Picture Book Reviews (1)

The Very Fairy Princess by Julie Andrews and Emma Walton Hamilton, Illustrated by Christine Davenier

Summary: Geraldine knows she is a very fairy princess, even if no one else does. This is the story of how a proper fairy princess spends her day.

Art: This book is pink, glittery, and bright, perfect for any reader who enjoys a bit of glamour. The pencil illustrations are open and colorful, with streaks of red, blue, and green visible even in Geraldine’s blonde hair.

Review: The Very Fairy Princess is something of a typical princess book, simply detailing how Geraldine acts like royalty and adds a bit of magic to the every day. The story follows Geraldine from waking up and eating breakfast, through school, then to bedtime. At each activity, she explains how she glamorizes her life with a tiara or wings, but she also manages to incorporate things like scabby news and sneakers, explaining they are necessary for fairies just learning to fly. Importantly, Geraldine realizes true princesses are supportive, responsible, and creative; it is not all about the glitter and the clothes. Geraldine’s imagination and even her message may not be original in picture books, but they are still a lot of fun.

Silent Music: A Story of Baghdad by James Rumford

Summary: Ali is a young boy living in Baghdad during the war. He loves to play soccer, but he also finds peace through practicing his calligraphy.

Art: The artwork beautifully evokes Iraqi culture, employing rich, warm colors and plenty of geometric designs woven into the background and occasionally characters’ clothing. Calligraphy is also prominently featured throughout.

Review: Although the book has a few non sequiturs, changing abruptly from discussing Ali’s love of soccer to his love of calligraphy, the story is beautiful, demonstrating how Ali uses calligraphy and his dedication in practicing it to find a bit of good in his war-torn world. Ali also compares himself to the famous calligraphy Yakut, who similarly found escape in beautiful writing. The book has no plot ending, instead leading abruptly to a detailed author’s note about calligraphy, but this is excusable in the sense that Ali is still experiencing a war without an ending.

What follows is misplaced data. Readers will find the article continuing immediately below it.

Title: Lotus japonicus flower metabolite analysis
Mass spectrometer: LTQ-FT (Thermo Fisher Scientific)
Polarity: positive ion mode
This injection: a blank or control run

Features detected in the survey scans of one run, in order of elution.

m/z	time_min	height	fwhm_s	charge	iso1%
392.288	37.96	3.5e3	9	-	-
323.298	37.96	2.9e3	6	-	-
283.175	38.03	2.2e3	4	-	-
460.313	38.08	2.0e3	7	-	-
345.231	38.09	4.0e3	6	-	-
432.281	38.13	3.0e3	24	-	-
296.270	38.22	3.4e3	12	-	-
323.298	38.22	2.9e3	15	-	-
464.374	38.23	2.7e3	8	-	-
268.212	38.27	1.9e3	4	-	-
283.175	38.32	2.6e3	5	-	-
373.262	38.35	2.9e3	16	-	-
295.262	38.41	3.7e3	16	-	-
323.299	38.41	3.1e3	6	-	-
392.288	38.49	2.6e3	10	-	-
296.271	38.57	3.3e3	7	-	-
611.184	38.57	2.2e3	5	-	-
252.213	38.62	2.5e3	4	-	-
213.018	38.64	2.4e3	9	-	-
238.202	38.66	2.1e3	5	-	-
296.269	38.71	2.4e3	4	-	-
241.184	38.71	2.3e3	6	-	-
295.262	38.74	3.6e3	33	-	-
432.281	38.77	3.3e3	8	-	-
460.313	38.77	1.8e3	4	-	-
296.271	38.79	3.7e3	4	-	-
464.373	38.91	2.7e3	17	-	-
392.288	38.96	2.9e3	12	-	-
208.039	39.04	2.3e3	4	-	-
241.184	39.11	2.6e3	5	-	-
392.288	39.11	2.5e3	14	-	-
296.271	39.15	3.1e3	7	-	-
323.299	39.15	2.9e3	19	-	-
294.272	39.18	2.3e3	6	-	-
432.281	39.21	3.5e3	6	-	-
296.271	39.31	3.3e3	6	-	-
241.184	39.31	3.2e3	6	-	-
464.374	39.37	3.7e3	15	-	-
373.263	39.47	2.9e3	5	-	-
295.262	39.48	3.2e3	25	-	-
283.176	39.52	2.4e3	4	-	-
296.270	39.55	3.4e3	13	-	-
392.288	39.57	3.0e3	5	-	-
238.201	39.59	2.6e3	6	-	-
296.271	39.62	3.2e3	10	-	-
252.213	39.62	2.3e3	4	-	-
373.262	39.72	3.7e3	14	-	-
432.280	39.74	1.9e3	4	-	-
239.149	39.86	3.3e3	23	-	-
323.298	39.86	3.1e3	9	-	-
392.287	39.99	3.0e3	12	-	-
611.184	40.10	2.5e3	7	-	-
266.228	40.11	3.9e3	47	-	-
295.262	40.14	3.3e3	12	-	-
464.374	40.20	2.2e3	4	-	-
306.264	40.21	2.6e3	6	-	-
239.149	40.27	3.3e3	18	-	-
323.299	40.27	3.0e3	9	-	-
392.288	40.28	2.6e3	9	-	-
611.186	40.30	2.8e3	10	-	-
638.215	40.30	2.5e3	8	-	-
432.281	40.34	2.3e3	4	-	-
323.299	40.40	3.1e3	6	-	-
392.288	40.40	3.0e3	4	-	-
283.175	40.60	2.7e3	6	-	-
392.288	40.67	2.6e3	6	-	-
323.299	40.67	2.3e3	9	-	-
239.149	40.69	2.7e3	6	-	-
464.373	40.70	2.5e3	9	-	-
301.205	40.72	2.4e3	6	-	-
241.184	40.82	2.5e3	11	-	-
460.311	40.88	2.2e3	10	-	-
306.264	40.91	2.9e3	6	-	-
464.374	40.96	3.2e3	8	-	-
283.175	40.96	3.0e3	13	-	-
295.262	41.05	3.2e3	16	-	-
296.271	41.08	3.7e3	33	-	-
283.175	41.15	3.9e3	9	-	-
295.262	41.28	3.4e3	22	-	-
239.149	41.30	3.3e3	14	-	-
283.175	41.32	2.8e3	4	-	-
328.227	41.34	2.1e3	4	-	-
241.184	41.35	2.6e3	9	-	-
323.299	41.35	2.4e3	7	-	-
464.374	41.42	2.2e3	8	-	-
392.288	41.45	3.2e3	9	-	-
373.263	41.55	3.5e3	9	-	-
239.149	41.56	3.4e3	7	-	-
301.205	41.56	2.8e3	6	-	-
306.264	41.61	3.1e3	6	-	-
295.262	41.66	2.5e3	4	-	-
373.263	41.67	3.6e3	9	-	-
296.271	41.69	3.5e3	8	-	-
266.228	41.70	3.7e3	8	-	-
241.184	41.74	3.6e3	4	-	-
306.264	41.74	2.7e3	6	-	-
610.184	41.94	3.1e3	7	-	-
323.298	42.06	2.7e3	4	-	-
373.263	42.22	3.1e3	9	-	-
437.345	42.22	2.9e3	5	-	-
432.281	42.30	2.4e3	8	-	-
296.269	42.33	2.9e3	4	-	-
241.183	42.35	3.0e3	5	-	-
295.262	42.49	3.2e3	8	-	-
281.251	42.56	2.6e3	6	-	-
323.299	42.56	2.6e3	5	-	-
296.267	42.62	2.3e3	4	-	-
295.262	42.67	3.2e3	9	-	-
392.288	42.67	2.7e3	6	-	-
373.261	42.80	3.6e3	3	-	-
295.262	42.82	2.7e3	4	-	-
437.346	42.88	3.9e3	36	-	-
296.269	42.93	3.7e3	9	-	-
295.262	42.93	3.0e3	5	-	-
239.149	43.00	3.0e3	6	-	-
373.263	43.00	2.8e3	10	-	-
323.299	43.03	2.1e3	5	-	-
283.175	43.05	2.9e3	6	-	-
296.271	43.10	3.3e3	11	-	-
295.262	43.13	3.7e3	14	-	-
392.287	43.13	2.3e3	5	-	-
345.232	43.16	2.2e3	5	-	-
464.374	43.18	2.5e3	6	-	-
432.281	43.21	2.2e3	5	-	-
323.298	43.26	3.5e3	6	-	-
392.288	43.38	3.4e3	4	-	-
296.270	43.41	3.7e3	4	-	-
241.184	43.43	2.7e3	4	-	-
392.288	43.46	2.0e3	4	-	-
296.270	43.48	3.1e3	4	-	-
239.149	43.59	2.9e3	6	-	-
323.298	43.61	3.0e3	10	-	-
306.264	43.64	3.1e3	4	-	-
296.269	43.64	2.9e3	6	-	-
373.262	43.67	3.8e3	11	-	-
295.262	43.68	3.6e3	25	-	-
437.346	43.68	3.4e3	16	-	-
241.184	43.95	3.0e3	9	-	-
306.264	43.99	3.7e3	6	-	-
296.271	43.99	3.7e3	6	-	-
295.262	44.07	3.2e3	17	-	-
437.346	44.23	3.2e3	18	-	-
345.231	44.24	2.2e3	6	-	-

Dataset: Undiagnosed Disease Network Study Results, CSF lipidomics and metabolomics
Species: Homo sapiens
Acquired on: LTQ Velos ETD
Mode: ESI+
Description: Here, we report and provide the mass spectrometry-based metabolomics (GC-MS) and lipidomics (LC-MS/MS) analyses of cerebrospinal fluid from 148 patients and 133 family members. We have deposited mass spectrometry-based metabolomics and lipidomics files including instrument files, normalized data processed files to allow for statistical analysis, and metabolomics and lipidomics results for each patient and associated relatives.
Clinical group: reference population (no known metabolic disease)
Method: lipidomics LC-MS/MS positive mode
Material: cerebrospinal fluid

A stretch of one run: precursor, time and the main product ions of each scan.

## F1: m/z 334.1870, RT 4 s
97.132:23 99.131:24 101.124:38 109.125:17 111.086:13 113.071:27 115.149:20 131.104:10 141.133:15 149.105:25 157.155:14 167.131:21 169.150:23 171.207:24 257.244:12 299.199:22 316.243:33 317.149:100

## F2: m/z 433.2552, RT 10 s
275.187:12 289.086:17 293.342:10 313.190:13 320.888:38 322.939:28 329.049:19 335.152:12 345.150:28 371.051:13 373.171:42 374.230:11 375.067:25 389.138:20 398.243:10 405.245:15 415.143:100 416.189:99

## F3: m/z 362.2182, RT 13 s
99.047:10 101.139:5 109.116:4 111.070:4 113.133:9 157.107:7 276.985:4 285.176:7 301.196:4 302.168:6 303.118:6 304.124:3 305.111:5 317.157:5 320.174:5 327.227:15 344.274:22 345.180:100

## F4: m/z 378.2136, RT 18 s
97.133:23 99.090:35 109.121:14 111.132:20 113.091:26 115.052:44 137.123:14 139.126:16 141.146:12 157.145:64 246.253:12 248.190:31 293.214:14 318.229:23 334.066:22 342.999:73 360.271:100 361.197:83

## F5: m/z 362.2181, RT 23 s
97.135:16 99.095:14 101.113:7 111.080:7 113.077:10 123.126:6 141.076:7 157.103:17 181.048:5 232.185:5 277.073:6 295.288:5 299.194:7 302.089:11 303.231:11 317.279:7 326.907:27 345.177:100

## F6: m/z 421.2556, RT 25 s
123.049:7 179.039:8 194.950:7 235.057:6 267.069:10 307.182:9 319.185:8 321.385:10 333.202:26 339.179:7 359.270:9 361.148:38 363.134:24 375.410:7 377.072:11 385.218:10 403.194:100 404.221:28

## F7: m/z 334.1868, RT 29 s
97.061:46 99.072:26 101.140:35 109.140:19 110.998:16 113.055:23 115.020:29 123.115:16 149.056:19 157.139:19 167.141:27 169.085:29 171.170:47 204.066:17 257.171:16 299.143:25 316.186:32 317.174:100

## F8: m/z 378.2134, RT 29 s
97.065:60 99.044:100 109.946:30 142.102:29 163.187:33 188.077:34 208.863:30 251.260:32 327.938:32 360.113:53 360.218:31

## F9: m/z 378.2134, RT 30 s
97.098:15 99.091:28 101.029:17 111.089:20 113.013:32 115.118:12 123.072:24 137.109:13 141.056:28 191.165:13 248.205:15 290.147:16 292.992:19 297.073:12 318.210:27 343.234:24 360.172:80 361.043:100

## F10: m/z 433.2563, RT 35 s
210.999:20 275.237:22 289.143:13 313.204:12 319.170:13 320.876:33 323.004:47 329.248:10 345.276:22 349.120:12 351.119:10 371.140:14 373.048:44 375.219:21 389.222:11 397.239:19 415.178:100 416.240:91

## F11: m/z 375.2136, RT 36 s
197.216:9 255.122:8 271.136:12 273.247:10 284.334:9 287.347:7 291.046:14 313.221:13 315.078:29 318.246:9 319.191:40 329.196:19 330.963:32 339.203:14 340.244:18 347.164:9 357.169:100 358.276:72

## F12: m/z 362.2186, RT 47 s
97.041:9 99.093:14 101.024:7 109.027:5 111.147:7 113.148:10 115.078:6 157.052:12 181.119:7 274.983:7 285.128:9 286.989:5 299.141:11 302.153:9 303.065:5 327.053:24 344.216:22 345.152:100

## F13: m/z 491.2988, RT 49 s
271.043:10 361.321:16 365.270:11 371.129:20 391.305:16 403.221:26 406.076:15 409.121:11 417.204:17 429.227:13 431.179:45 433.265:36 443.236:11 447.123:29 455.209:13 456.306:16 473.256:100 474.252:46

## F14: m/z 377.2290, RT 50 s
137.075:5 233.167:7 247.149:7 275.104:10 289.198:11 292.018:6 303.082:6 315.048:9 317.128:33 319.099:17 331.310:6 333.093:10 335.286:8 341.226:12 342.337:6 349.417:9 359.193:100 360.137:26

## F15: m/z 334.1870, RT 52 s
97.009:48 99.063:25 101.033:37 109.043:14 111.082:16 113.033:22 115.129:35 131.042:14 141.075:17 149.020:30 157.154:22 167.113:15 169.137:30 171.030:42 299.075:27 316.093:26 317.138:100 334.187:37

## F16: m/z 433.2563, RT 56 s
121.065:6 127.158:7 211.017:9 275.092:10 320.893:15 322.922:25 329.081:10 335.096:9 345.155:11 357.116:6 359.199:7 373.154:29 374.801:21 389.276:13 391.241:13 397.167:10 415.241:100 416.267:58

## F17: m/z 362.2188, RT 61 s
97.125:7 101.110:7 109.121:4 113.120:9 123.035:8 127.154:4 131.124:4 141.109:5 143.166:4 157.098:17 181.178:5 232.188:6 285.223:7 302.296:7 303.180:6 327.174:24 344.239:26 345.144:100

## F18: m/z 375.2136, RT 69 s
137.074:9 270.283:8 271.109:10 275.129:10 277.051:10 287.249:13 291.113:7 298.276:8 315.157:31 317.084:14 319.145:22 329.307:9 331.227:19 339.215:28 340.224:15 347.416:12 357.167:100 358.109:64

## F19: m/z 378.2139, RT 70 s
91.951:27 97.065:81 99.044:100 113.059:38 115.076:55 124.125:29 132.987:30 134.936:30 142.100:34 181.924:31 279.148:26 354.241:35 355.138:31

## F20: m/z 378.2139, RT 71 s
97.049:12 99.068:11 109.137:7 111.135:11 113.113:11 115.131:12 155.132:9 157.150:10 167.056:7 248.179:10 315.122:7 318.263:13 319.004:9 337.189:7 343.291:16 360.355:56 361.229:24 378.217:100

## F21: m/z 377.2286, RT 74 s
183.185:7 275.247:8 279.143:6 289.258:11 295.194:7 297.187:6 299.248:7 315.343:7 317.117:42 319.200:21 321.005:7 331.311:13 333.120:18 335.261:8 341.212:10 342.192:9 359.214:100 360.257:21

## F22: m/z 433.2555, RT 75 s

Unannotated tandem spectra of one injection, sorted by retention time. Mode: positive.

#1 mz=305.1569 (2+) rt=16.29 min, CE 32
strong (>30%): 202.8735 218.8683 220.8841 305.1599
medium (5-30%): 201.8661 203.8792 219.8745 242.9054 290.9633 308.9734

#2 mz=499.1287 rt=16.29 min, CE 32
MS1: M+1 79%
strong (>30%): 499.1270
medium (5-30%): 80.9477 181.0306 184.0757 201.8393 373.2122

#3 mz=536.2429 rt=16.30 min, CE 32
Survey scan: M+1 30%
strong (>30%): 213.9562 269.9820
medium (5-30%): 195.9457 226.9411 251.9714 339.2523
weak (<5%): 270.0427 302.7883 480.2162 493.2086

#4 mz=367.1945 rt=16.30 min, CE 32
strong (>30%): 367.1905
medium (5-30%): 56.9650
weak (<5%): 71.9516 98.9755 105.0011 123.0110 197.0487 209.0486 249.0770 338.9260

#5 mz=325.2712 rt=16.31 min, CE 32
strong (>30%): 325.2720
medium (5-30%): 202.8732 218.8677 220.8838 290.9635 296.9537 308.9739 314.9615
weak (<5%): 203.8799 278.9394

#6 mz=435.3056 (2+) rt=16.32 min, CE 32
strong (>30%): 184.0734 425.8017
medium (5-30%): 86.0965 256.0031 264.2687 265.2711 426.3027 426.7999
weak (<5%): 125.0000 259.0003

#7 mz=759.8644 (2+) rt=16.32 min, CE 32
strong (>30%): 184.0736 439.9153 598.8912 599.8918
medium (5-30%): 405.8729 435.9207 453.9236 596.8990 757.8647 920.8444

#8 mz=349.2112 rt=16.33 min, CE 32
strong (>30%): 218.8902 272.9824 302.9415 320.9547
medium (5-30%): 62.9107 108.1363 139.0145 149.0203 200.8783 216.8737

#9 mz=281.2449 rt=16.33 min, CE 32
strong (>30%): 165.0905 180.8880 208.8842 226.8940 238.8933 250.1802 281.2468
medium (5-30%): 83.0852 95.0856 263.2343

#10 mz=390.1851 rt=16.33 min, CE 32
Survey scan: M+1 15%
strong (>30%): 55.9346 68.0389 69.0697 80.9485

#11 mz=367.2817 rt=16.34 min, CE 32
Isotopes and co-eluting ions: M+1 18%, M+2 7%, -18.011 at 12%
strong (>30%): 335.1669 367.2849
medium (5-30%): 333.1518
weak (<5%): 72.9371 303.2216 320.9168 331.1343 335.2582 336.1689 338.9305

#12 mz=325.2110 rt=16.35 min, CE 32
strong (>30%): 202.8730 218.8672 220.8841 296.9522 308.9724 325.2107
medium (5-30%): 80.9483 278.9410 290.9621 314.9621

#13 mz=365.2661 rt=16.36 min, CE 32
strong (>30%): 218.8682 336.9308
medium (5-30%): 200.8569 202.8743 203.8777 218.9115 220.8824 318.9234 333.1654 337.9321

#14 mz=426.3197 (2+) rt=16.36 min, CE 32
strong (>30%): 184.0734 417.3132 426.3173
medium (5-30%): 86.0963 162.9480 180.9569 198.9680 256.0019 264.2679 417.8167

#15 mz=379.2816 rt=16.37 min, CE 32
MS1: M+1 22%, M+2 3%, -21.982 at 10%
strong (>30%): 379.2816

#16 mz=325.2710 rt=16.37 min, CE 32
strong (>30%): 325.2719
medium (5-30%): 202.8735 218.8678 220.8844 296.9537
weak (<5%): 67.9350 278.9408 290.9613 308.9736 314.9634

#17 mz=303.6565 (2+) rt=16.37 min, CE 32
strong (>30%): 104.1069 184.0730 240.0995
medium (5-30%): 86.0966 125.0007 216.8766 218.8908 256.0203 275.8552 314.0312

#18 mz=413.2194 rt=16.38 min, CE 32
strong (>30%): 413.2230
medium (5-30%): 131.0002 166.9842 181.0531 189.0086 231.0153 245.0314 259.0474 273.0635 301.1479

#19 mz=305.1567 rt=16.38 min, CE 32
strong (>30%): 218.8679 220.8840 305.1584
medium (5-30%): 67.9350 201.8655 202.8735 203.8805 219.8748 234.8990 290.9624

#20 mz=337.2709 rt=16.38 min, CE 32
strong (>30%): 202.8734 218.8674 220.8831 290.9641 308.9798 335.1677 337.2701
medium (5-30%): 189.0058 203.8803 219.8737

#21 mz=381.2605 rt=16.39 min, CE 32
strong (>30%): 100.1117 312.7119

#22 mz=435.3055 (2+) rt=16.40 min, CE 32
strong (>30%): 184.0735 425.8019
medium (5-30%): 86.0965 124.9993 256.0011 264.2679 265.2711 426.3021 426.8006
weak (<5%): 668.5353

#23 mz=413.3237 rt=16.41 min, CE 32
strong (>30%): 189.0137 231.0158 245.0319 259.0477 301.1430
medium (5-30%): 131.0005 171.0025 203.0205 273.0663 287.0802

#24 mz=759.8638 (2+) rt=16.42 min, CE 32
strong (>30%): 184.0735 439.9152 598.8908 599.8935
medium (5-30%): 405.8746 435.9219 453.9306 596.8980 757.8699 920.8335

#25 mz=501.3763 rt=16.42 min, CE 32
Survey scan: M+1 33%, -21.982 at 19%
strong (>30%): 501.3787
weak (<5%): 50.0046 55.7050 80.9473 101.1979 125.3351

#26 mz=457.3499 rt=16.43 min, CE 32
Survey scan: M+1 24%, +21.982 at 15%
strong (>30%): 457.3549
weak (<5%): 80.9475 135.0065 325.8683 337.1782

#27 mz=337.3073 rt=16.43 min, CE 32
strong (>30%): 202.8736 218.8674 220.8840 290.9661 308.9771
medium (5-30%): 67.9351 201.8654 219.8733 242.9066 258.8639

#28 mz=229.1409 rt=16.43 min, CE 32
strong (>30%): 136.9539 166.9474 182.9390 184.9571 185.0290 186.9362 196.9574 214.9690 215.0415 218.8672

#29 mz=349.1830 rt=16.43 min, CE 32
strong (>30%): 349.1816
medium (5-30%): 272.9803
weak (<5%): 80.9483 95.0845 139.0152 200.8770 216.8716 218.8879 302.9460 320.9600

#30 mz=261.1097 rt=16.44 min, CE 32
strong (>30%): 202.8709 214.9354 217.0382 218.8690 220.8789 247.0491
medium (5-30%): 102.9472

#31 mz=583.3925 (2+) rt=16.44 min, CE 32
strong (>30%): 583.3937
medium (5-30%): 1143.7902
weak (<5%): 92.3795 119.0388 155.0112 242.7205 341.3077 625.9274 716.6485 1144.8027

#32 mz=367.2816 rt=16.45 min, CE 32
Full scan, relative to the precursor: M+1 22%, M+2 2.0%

Someday by Eileen Spinelli, Illustrated by Rosie Winstead

Summary: A little girl dreams of all the things she will experience and accomplish someday.

Art: The illustrations are very bright, open, and appealing. With a medium level of detail, they depict a wide-eyed and dreamy girl who is accompanied by a cat on every page. Readers can will have fun looking for the cat, watching the girl’s changing hairstyle, and seeing all her dreams come to life.

Review: Someday is an optimistic read written in a parallel structure that always compares what the little girl will do someday (usually something extraordinary) to what she is doing today (sometimes something fun, but occasionally something a little unpleasant). The story ends with a slight twist, sharing the unique experience the girl is having “right now.” The story is fun, depicting a wide variety of things that the girl might achieve one day, ranging from competing as an Olympic gymnast to dining at the White House, and can be used to start a discussion with young readers about what they would like to do someday and how they can begin preparing right now.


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